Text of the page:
Bullfrog’s much-loved management sim Theme Park was one of my first infatuations. On the humble Amiga to begin with, then on Mega Drive and finally on PSone and PC. The ability to create a theme park not only resonated on a personal level â€“ especially at a time when most 16-bit games were limp licensed platformers, Street Fighter II clones and dull sports titles â€“ but I was also fascinated with the differences between versions. I even owned an unofficial strategy guide, which ended up being so well-thumbed that pages started to fall out.
Frontier must share a similar passion with this genre-defining great, or at least recognise they owe an awful lot to it, as there’s a secret achievement for adding extra salt to fries â€“ a legendary sneaky trick from Theme Park. Word had it this prompted customers to buy more drinks. Bullfrog – headed by one Peter Molyneux – were quite fond of tooting their own horn, so whether there’s any truth in this gaming myth is debatable. It made for amusing playground talk, at the very least.
With a back catalogue including Zoo Tycoon, Rollercoaster Tycoon, ScreamRide and Thrillville, Frontier are well versed with all the fun of the fair. This is the safest of safe territory, more so than even a new Call of Duty or Assassin’s Creed. Even if you’ve never played Frontier’s past works, the concept of a theme park management sim is comprehendible to most; this is a game where a single screenshot speaks a thousand words.
As such, Planet Coaster is how you imagine it to be. Presented in a fun and inviting fashion, you have full control over creating the park of your dreams, placing rides and fast-food outlets, designing rollercoasters, and hiring and firing staff. All the while, a careful eye must be kept on finances â€“ make the park too big too soon, and you’ll quickly spiral into debt.
Sandbox mode lets you build without restriction, while the campaign is structured, teaching the basics and featuring increasingly tricky scenarios. That’s more or less it, in the nuttiest of shells. Scratch the surface just a little, however, and you’ll soon find that it excels all pre-conceived expectations. It goes way beyond simply offering what you’d expect and for reasons numerous.
Firstly, it’s packed to the rafters with stuff to build. Dozens upon dozens of items fill each category, including some colossal sized structures such as hotels and restaurants. The scenery list, in particular, is remarkably vast â€“ there’s a dazzling array of things to decorate the park with, allowing you to put your stamp on things. Adding to this, buildings can be edited and decorated with extras, adding neon signs, posters and more. Secondly, terrane can be altered, adjusting the landscape to carve out new areas, water features, and to create picturesque backdrops that’ll wow.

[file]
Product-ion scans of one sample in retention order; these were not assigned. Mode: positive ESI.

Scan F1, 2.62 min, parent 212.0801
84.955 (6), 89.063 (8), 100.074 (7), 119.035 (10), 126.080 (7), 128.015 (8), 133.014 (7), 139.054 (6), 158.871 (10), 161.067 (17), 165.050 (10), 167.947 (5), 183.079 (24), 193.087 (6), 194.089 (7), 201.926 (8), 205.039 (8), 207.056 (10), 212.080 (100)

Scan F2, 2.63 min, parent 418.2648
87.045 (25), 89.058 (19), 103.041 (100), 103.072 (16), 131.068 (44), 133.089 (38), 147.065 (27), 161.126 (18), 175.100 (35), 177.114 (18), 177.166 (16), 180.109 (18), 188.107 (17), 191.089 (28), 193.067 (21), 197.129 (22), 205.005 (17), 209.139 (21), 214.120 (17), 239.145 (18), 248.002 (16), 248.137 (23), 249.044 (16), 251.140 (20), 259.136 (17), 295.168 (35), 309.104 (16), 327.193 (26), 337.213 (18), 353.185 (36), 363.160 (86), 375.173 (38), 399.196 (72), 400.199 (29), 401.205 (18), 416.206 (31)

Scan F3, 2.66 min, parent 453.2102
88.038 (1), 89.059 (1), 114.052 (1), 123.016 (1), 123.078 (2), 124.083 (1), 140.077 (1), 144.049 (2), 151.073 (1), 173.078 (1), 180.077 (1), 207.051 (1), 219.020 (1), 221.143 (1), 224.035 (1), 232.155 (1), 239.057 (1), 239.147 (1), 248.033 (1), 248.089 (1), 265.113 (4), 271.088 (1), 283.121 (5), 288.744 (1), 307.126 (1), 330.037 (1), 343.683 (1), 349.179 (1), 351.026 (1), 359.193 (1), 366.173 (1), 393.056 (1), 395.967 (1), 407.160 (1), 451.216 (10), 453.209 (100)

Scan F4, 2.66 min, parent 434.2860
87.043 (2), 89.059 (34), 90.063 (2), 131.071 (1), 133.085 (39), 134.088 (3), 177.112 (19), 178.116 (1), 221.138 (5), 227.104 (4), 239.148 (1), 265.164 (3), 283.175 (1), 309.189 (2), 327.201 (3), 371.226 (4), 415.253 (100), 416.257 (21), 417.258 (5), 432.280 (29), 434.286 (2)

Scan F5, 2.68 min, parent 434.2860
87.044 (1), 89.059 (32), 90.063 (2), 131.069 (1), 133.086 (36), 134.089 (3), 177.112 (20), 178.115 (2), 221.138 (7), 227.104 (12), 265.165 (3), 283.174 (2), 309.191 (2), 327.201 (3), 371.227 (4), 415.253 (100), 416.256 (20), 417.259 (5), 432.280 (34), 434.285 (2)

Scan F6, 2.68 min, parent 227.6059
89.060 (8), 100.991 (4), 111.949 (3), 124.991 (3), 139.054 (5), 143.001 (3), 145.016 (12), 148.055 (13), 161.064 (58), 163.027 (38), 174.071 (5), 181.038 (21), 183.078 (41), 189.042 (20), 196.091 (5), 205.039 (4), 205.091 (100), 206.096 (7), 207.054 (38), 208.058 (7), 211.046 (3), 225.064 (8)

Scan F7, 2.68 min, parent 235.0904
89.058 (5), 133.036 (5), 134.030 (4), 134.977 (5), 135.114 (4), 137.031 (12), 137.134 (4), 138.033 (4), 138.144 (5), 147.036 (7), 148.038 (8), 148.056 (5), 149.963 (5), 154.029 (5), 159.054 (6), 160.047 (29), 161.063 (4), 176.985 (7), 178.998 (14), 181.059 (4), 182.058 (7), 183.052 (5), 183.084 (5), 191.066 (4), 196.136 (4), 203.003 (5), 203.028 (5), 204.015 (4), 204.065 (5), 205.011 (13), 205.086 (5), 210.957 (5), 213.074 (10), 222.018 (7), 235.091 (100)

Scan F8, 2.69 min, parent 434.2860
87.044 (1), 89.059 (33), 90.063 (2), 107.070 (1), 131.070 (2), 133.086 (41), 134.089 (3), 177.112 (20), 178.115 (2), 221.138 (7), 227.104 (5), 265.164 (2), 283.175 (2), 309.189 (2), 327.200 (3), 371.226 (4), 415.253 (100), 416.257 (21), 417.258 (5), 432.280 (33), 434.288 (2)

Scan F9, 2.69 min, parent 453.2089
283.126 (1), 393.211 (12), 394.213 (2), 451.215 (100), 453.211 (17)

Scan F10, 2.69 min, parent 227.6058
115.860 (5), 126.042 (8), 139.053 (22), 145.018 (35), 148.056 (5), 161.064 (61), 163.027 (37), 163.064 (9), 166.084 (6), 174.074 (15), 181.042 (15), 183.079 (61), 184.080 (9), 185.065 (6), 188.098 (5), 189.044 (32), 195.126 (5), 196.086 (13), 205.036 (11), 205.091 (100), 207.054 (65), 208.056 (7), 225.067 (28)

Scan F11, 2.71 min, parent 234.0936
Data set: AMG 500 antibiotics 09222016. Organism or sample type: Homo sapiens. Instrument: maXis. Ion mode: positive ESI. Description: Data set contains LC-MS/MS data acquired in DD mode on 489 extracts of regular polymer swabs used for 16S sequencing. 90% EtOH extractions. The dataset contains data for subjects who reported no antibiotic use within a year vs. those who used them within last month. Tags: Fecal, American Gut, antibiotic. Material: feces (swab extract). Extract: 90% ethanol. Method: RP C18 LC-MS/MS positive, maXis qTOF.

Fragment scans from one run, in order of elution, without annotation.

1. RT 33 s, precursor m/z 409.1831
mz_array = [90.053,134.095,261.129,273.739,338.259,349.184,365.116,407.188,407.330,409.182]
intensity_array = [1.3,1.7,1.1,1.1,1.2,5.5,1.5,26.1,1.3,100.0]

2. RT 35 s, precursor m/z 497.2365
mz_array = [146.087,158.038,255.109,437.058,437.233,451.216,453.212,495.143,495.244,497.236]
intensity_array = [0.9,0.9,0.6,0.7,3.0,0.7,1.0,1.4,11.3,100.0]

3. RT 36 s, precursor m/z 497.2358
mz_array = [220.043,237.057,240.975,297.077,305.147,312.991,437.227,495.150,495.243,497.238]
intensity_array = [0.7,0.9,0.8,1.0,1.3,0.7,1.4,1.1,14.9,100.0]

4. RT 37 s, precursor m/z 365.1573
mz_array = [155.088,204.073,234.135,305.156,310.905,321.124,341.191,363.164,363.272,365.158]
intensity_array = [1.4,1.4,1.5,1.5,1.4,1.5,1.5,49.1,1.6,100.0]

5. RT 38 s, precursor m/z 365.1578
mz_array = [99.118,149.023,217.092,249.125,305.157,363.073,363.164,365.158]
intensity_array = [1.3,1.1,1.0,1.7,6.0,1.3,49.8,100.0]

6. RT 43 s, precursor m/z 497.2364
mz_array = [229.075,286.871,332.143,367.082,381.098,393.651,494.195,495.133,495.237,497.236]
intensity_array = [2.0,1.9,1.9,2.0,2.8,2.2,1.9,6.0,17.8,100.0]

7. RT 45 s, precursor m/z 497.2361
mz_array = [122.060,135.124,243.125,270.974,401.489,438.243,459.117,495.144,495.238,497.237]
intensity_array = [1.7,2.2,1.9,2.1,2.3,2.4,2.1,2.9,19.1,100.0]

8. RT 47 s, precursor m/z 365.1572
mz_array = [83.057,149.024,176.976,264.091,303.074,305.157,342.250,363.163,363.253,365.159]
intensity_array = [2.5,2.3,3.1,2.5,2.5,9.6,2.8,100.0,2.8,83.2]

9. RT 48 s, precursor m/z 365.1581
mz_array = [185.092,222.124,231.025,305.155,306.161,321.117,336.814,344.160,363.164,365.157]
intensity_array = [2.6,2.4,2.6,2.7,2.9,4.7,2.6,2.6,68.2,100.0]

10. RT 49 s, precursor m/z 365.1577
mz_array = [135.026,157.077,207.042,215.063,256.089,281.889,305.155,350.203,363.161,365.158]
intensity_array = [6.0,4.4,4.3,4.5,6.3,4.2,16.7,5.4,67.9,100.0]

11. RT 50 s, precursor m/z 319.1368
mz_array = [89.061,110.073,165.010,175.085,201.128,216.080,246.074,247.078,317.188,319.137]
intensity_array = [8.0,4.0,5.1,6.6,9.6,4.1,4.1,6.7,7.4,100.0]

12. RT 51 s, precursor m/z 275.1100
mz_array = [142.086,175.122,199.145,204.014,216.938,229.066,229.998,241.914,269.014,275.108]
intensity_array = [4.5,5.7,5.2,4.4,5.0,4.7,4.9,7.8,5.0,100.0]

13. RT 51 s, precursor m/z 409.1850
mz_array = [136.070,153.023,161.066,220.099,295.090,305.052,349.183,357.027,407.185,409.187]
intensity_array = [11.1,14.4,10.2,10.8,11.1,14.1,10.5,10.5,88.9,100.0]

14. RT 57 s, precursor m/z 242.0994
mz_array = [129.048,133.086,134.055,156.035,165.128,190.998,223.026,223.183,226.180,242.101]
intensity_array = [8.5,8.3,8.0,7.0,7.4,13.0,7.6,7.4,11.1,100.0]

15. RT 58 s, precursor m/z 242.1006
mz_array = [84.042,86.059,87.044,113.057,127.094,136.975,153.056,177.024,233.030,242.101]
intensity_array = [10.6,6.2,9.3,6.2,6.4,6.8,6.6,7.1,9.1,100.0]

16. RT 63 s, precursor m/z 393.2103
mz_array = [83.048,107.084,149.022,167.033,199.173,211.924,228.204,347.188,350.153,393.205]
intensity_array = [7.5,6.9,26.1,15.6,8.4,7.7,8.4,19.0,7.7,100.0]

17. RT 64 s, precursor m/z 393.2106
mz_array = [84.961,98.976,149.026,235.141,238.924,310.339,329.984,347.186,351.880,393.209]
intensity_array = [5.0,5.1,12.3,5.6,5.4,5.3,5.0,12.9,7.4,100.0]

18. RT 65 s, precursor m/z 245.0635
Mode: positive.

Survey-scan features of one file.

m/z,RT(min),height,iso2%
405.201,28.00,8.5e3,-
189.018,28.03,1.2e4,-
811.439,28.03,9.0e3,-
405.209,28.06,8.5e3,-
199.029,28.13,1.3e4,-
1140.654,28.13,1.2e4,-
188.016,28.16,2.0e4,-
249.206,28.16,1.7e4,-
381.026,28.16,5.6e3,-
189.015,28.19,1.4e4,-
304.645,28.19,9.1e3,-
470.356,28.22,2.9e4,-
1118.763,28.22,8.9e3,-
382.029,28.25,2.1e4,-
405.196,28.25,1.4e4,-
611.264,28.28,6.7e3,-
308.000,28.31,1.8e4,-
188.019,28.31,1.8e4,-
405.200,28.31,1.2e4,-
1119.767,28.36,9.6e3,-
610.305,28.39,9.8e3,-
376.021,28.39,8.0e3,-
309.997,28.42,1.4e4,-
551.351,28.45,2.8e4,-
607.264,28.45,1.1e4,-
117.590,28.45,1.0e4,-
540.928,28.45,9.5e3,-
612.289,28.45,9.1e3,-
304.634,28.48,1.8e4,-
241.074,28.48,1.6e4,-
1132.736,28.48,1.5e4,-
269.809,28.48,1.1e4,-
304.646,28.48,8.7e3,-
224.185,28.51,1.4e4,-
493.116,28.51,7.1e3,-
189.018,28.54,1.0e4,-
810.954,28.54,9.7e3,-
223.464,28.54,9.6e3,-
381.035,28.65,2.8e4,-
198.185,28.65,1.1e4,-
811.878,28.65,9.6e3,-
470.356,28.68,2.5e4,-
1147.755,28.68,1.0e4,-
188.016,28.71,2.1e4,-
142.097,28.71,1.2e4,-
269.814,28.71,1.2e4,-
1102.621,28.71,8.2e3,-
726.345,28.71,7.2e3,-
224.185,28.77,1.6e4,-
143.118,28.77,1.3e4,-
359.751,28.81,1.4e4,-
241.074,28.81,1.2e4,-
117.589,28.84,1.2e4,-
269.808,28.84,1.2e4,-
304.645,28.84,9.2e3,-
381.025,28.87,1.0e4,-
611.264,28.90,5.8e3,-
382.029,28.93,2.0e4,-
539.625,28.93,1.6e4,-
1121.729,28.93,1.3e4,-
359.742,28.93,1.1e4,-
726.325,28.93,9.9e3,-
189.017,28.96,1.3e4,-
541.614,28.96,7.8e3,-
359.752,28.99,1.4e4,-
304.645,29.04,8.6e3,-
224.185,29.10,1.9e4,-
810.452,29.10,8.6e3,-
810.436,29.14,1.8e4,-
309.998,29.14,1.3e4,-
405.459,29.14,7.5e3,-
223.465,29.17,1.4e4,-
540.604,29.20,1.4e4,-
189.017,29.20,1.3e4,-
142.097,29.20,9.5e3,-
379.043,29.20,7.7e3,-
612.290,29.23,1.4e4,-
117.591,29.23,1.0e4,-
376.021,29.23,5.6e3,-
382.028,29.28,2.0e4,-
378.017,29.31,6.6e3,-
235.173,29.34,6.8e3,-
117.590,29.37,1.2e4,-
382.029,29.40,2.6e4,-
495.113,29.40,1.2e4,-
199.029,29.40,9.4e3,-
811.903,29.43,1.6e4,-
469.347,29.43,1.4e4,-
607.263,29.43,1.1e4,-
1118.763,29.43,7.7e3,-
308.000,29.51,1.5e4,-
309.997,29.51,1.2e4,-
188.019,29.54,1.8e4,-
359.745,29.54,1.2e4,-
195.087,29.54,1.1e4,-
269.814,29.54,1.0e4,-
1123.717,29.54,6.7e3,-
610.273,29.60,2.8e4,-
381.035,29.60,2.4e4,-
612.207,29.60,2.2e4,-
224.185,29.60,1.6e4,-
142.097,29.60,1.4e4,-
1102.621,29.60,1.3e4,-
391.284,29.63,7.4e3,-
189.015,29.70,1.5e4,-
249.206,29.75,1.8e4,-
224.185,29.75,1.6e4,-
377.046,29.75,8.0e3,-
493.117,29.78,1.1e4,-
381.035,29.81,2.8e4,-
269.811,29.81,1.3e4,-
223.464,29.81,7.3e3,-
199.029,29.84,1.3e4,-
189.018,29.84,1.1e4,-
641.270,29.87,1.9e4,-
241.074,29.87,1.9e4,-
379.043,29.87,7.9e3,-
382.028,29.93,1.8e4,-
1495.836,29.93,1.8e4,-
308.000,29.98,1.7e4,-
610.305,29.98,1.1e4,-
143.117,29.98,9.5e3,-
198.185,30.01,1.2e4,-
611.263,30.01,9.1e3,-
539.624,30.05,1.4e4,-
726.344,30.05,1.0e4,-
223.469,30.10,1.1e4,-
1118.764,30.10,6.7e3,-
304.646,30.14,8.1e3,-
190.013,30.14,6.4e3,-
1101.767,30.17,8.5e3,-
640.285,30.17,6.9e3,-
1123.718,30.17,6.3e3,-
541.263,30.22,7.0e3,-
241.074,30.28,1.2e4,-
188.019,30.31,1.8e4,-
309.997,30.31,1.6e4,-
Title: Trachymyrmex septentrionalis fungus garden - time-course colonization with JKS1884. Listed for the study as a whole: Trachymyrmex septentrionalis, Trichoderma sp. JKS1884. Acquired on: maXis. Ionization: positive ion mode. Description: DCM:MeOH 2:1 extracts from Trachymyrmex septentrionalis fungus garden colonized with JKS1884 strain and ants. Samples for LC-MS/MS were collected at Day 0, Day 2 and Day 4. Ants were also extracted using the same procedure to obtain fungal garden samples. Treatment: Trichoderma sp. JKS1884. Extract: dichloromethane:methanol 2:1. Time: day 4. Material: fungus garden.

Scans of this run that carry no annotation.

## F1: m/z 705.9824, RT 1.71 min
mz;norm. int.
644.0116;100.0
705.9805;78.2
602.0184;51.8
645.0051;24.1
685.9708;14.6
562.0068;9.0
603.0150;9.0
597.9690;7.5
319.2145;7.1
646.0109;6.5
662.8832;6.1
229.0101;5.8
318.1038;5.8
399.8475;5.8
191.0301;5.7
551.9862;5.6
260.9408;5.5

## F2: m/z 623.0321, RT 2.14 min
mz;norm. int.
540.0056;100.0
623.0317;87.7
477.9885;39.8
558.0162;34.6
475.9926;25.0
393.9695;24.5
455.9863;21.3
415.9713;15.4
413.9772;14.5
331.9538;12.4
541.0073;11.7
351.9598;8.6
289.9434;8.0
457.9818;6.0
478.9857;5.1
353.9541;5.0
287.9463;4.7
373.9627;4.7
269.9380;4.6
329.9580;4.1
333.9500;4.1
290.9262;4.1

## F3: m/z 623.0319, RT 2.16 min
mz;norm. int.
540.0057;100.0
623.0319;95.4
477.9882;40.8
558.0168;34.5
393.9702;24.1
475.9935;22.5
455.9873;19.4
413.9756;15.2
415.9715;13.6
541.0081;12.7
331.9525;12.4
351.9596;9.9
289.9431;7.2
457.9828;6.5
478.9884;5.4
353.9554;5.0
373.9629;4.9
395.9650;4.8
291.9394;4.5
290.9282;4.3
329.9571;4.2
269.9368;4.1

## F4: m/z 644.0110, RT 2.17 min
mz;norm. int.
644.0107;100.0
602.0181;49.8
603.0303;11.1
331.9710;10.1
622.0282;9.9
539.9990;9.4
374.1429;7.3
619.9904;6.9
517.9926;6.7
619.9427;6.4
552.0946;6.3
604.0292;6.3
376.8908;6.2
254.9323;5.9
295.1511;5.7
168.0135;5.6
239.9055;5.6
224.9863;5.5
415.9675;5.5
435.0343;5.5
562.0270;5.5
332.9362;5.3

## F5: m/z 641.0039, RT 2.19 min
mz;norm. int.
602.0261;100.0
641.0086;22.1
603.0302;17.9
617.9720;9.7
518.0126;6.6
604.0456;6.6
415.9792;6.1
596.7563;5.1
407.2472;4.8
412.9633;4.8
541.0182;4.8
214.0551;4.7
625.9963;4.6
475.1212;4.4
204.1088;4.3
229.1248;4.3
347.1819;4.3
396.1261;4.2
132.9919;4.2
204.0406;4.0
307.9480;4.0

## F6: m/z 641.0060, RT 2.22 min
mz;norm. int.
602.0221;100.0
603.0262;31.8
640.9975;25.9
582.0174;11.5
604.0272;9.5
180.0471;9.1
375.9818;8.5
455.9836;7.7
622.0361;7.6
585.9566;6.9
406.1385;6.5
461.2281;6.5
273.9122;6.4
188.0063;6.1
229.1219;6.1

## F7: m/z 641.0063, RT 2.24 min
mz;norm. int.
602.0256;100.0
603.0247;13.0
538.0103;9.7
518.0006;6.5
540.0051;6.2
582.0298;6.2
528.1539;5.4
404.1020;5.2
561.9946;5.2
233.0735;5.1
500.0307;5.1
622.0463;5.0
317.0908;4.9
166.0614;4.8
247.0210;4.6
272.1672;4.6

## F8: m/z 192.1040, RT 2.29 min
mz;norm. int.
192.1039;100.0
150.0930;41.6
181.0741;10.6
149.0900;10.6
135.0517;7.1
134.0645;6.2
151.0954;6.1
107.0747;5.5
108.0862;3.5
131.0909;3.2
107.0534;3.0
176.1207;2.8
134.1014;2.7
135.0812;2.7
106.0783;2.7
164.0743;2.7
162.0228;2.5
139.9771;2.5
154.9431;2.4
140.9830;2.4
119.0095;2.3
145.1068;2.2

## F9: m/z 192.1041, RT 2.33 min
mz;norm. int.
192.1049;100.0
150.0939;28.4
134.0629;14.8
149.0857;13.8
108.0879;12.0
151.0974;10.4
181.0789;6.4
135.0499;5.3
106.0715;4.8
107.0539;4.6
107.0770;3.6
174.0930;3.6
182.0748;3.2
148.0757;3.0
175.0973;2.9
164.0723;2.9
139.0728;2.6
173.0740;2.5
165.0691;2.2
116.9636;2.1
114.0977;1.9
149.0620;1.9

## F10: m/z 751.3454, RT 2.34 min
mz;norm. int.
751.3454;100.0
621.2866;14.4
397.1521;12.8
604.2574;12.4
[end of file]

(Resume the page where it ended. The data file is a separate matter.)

Being creative is vital to success as each ride has a prestige rating dependant on its surroundings. Action scenes with animatronics and scripted set-pieces please the crowds without fail, while also being fun to create. The only downside to presenting such a diverse range of buildable structures and tools is that the menus are on the cluttered side.
The campaign does a good job of showing what’s possible with the tools available, with scenarios taking place in heavily decorated pre-built parks. Amusing backstories provide context, explaining why the park has fallen into debt, become a ghost town, or been left partly unfinished. It’s your job to work through tasks â€“ ranked in difficulty â€“ such as attracting a certain number of guests or obtaining a steady monthly profit. Challenges take a while to complete â€“ a typical campaign mission took us around 1-2 hours, and there are loads to work through. Helping to maintain interest, the parks have different themes, including pirate, fairy, sci-fi and western, which are slowly revealed.
The workshop allows for further customisation, forming the backbone of the social hub. Here, pre-built coasters and facilities can be created, edited, and shared with the world, becoming part of the already bulging item list. Some are genuinely useful, from both space and timesaving perspectives, such as shops reworked as vending machines or entire pre-made shopping villages.
Planet Coaster is the unsung hero of the next-gen console line-up, offering a rich and polished experience with a wealth of content and a magnitude of possibilities. Once Spider-Man: Miles Morales has spun its yarn, every village in Assassin’s Creed Valhalla has been pillaged, and you’re bored of terrorising Londoners in Watch Dogs Legion, Planet Coaster will be ready to absorb you into its colourful, slightly eccentric, world.
I’d like to think it’ll become an infatuation for a new generation; the next step for those weaned on Minecraft and Roblox. Step right up and let it show you some magic.